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Phew! What an election, that was fun. It was so long, I drank that much coffee and slept that little my face felt like I was wearing a tea tree peel-away face mask, which is less pleasant than it sounds.
Every election that I’ve been eligible to vote in I have been lucky enough to be working in a newsroom. I honestly feel like I’m the star of an Aaron Sorkin series. In 2011, I covered the Galway West count for a local radio station; I still have the mobile numbers of auld Fianna Fail lads who would give me the lowdown on the tallies. The Galway West count was held in Leisureland. It was weird trying to interview a bruised Fidelma Healy Eames as she struggled to hear my questions over children’s laughter. I remember a buzz filling the room as Michael D. Higgins entered, and he was kind enough to give me an interview. You can hear it here. It was the Frost/Nixon of political interviews done beside a water slide.
You would see the candidates up close, see their hope fade, the light leave their eyes, the steely wall of pragmatism raised by the fifteenth count, the smell of shattered political dreams and chlorine filling the air.
I often felt a lot of guilt on the day, seeing them up close. I wanted to hug them all, even the ones I disagree with politically. This year I was employed to take a humorous look at the election by Newstalk. I wasn’t up close and personal with any politician, I sniped from afar. After an obvious Alan Shatter joke, something inside me twinged a bit. I heard him speak candidly in interviews the week before, he seemed like a nice, intelligent man. At least he is not outwardly anti-traveller like his running mate Josepha Madigan (who nabbed a seat) but he did write Laura, which is hilarious. I posted things and stung slightly with guilt for twenty minutes after.
I see the election as a middle class Big Brother, something we prod, analyse for hours and stretch out until we’re bored beyond belief.
As a young person, I always felt a bit left out by politics. All of my adult life, my generation has been quietly encouraged by my government to leave the country when faced with any problem. Jobs – go to Australia, they’re drowning in bar work down there; mental health – go traveling, sure there’s nothing here for you, of course you’d go mad sitting in watching Judge Judy; or abortion – go to England and never mention this again. It’s hard to feel enthused about a political class that asks me to get my parents when canvassing at my door.
So I go on Twitter and vent my frustrations. It’s not going to topple the government but, to be honest, my real life friends, rural and city dwellers, are so disenfranchised we’d rather talk about our favourite flavour of Yankee Candle than politics. We all like to vent: some people ring the FM104 phone-in show, some like to send unsolicited dick pics, I like to tweet. The fella that caught my attention this weekend was Jack Chambers, the former deputy mayor of Fingal and human embodiment of a Top Gear novelty sock, who lists crime prevention as one of his skills on LinkedIn. He caught a lot of people’s attention on Twitter. Yes, he is young, he has a strong eye brow game (I think they’re dreamy) and, you know what, I like his hair. What I don’t like is that he says he’s consistent on being pro-life on TV, but on the two main websites young people used to figure out who to vote for, he either refused to answer the question on abortion on medical grounds or refused to say he was against a referendum. So he must be consistent – just not on any platform popular with young people.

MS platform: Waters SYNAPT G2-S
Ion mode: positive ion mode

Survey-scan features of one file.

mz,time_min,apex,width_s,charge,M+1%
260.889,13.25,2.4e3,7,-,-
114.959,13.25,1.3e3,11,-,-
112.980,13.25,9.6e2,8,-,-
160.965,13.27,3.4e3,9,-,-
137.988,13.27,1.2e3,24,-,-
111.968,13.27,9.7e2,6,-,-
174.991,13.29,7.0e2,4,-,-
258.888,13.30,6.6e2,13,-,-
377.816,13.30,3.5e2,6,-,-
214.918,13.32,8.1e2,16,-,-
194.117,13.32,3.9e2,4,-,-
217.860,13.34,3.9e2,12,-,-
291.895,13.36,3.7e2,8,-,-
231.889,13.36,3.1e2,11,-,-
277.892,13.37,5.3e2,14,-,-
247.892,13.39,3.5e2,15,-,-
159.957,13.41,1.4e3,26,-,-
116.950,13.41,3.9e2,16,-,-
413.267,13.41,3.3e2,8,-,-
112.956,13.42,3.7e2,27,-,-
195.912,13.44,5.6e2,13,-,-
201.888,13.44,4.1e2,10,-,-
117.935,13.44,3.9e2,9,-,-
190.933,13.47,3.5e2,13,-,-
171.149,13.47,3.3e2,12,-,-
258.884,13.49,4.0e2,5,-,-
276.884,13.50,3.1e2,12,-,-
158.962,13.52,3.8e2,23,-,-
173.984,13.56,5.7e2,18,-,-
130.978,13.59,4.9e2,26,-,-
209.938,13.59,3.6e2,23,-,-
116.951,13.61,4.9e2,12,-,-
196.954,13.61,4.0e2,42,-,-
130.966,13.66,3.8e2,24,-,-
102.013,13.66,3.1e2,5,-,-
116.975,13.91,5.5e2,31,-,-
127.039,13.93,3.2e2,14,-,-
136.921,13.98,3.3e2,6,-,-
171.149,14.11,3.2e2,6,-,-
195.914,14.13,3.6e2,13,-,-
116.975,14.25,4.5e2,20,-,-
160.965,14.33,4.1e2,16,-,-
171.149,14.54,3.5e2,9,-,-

On TV Jack Chambers is staunchly pro-life. On websites young voters use to inform their decisions, he’s confused. pic.twitter.com/gtXOnE10Op
— Alison Spittle (@AlisonSpittle) February 29, 2016
He claims to speak for young people. How dare he. He’ll never have to pay rent to share a house. He lives with his Mammy and Daddy (who financially backed his campaign) but with that sweet, sweet TD salary he won’t have to consider a bedsit in Crumlin, while his fellow 25 year olds scrape by on 145 a week or on a JobBridge scheme.
I wonder has he ever bought a week’s shopping for himself? Has he ever looked at a box of colour catcher and wondered about the economics of doing a separate wash? Has he ever bought a hot water bottle or a clothes horse?
He thinks because he wasn’t old enough to see a brown envelope that he is different, but the refusal to allow a referendum because he has to be ‘consistent’ to his pro-life views are maddening. He’s no different to any other smug man in a suit thinking that his personal view trumps others’. He’s become a bit of a meme on Twitter, some have cried cyberbullying. That’s because he represents the white middle class lad that comments on the Journal.ie under a name like DevilsAdvocate69, who’s not disenfranchised by the Irish political system. There are so many of them and they will in all probability run this country for a long time. We’ve realised that even our own generation of politicians are just as self serving and as sneaky as the last shower.
All we can do now is laugh. Let us have our fun while you rule Ireland, it’s our only comfort.